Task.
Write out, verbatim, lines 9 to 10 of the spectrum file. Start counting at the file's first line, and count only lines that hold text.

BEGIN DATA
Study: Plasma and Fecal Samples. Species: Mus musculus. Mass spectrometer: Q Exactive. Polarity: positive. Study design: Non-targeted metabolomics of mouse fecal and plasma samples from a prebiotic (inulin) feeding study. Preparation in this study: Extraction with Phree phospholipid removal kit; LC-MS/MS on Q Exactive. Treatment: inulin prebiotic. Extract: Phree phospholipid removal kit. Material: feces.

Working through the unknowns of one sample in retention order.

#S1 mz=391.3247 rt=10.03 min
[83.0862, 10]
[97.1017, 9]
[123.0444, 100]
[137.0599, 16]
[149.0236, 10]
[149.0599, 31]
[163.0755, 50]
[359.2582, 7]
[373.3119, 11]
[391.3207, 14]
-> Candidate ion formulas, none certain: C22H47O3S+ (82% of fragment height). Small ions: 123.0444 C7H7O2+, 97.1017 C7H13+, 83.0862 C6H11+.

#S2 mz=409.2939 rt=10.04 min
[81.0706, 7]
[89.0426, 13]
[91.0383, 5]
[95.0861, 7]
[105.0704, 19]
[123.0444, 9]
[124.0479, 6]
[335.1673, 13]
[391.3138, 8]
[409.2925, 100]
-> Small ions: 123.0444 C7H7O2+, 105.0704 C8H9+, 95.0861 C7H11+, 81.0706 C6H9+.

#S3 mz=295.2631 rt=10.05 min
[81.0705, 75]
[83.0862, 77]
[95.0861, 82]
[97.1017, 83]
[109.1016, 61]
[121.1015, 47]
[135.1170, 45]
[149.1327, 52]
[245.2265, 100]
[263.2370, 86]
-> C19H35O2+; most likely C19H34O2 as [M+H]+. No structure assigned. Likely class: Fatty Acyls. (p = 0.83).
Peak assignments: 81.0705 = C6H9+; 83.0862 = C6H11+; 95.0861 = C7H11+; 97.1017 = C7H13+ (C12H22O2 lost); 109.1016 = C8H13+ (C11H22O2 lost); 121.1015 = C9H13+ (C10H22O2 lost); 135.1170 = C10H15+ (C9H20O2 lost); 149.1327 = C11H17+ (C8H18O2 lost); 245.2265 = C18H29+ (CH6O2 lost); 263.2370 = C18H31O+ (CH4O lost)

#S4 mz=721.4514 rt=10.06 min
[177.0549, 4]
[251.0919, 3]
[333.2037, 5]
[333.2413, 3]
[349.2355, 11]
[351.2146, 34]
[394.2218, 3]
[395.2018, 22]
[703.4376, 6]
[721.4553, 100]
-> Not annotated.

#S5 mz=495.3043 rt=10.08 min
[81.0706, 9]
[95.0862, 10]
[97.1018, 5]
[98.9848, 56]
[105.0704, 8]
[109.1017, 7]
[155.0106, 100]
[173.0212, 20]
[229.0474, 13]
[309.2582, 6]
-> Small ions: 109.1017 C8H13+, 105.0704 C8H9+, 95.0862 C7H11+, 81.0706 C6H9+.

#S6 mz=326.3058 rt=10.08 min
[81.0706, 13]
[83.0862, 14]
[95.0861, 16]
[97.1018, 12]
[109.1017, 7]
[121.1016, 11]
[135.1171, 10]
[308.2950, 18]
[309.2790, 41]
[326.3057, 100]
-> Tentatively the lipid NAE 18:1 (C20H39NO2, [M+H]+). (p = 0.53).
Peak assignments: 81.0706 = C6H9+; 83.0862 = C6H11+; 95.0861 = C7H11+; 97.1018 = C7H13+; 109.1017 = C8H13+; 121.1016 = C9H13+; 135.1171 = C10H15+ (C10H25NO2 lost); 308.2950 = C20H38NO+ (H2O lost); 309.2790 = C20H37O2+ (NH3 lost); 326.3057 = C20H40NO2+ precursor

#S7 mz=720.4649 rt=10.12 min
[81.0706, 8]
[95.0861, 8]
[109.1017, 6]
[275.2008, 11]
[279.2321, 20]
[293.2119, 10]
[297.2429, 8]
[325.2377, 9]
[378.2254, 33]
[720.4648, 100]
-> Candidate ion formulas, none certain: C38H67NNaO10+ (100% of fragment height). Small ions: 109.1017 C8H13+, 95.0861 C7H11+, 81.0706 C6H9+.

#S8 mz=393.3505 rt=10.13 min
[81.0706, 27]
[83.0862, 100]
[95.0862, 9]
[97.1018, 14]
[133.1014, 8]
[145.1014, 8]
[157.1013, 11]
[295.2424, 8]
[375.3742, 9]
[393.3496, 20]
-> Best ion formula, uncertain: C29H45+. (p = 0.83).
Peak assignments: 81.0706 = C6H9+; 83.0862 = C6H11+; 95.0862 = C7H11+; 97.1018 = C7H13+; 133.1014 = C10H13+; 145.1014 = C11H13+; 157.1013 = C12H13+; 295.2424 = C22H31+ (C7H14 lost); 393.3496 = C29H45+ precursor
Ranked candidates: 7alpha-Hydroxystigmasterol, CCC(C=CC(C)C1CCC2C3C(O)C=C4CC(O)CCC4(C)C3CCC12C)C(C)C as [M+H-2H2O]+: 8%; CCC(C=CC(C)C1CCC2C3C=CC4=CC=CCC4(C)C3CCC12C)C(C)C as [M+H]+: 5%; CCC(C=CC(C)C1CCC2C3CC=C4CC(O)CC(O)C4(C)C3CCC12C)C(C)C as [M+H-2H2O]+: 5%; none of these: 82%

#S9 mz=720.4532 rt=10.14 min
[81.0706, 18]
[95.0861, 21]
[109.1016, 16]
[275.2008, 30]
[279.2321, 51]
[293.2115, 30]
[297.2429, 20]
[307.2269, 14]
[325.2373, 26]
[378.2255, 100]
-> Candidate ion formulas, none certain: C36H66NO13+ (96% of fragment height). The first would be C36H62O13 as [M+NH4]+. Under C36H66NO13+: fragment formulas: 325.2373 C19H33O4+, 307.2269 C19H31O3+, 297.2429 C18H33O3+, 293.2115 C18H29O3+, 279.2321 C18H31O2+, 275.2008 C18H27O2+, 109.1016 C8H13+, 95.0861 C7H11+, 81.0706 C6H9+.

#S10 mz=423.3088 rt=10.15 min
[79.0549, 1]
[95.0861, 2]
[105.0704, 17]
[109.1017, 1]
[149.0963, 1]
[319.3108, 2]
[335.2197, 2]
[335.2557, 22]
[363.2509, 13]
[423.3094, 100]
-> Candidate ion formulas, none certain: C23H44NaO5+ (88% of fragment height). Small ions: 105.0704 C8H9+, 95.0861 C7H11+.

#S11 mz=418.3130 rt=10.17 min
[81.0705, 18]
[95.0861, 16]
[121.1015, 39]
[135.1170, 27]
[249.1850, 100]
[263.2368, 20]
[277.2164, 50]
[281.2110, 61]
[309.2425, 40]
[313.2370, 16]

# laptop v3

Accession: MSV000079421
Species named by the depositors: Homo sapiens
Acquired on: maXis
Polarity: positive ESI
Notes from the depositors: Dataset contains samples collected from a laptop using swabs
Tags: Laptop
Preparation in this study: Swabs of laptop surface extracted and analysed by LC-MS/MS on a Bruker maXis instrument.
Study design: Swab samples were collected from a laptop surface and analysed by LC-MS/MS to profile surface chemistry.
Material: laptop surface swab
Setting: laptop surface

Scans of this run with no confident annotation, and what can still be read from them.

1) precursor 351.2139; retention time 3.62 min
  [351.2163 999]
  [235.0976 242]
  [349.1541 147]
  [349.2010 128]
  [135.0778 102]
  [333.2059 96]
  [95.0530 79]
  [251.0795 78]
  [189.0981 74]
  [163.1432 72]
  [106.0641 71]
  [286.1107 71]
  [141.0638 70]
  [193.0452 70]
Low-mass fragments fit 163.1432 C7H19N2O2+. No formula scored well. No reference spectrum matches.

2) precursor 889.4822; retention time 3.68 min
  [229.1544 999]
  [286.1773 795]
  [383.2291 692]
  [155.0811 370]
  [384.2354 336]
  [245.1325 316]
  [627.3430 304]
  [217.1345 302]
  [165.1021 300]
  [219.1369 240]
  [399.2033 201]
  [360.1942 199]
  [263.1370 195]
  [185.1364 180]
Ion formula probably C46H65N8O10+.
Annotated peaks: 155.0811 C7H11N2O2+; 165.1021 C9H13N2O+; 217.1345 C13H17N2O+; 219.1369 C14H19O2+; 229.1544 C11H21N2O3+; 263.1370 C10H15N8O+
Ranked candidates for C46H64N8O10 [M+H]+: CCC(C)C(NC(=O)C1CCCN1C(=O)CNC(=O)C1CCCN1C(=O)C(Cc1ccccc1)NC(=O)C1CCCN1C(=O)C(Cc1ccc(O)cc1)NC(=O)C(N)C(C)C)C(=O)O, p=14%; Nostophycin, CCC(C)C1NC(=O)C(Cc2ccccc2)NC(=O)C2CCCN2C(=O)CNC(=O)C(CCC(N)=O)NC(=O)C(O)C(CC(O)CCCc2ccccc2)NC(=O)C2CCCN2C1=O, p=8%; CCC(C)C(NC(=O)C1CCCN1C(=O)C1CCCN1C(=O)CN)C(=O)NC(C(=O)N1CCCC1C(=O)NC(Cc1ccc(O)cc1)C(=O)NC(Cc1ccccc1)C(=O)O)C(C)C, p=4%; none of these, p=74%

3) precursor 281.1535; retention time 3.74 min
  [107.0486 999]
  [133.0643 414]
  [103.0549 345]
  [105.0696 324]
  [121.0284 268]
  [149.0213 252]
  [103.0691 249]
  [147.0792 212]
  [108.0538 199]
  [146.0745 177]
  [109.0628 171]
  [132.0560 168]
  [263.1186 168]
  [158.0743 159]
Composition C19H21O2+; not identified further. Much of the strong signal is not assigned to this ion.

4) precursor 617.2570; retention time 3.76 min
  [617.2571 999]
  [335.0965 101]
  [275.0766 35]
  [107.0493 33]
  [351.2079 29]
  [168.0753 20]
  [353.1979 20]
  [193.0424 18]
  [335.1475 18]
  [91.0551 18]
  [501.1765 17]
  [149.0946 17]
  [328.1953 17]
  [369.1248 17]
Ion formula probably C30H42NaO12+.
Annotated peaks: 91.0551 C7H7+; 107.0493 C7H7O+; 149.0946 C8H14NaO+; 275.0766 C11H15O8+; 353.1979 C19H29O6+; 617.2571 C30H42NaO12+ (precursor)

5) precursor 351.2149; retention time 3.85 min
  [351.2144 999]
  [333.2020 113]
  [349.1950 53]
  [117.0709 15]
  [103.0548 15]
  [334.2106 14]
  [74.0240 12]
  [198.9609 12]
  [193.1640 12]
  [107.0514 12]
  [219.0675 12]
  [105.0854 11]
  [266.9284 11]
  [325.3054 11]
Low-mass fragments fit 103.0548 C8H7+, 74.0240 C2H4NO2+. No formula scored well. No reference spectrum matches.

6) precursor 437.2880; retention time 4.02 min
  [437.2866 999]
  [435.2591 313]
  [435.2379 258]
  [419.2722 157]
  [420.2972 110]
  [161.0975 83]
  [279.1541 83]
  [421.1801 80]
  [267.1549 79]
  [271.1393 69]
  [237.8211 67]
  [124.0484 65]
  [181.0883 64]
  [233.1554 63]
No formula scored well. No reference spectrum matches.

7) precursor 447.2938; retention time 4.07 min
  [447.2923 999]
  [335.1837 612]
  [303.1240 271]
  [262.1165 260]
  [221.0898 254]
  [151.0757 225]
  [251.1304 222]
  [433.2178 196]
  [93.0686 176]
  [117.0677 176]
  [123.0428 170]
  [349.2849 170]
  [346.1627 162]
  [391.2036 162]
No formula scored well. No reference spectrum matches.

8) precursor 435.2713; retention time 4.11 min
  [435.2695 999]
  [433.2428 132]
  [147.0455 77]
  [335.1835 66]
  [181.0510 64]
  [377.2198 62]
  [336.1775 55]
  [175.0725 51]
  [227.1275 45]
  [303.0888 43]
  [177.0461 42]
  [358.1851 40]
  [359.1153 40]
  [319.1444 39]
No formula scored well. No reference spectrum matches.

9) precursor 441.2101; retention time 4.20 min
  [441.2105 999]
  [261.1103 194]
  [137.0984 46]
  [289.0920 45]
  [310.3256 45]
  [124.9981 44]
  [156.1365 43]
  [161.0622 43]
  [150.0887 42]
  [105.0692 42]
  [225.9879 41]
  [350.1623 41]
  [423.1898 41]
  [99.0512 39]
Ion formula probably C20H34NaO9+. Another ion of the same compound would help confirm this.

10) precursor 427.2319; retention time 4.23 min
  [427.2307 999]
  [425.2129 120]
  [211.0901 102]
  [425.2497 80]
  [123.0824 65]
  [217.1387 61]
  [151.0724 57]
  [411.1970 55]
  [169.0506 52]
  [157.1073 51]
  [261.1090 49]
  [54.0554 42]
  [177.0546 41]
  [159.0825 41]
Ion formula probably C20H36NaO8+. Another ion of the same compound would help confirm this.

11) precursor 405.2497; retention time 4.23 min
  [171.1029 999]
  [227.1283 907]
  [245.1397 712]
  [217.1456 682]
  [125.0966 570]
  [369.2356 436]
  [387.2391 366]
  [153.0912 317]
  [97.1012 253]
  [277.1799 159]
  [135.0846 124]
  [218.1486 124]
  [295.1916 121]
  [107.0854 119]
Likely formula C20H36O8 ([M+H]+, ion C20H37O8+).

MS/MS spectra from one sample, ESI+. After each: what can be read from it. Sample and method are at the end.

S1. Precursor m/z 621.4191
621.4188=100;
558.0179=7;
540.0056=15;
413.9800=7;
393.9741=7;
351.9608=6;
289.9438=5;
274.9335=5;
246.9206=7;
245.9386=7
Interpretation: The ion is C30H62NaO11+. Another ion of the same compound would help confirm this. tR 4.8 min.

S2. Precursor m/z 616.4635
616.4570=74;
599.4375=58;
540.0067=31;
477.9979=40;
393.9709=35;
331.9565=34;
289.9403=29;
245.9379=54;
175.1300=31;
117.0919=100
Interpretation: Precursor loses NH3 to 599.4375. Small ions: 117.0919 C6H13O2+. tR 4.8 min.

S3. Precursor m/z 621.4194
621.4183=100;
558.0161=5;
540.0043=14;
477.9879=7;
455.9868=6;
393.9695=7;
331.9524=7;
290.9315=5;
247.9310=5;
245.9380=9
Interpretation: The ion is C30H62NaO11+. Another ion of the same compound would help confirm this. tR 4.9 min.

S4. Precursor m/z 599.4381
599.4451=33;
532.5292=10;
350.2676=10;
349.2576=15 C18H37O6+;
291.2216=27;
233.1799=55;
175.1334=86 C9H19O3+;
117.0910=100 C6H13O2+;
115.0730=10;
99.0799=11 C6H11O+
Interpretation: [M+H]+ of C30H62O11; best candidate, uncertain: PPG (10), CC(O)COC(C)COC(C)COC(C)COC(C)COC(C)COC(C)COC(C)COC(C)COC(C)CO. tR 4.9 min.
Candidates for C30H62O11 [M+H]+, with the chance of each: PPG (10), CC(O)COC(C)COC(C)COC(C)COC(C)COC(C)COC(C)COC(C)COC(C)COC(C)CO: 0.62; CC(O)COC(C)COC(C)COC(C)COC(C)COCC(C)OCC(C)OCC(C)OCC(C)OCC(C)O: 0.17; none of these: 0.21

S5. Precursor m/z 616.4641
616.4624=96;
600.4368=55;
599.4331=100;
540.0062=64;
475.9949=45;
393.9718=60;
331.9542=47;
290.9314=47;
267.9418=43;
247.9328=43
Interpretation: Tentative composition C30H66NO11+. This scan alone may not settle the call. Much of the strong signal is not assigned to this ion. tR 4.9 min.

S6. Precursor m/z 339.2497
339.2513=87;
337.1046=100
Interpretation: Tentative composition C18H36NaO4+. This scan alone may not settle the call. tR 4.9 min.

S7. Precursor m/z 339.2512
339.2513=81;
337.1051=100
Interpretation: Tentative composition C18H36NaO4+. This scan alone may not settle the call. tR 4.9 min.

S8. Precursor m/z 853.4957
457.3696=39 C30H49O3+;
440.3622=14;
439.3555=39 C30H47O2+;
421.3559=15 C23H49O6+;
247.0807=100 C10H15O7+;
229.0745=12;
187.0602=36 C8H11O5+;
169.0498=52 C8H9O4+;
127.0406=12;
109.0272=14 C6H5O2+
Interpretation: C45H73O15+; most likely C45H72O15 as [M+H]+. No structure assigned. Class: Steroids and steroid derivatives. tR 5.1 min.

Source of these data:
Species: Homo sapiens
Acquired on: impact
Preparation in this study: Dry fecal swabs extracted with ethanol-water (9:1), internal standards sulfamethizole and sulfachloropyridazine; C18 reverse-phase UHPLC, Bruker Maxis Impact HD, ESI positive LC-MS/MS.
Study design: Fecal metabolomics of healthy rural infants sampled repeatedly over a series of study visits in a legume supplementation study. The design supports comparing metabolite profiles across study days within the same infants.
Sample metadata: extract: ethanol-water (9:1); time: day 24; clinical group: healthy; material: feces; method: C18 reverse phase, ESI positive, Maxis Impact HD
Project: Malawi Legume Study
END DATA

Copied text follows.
[149.0599, 31]
[163.0755, 50]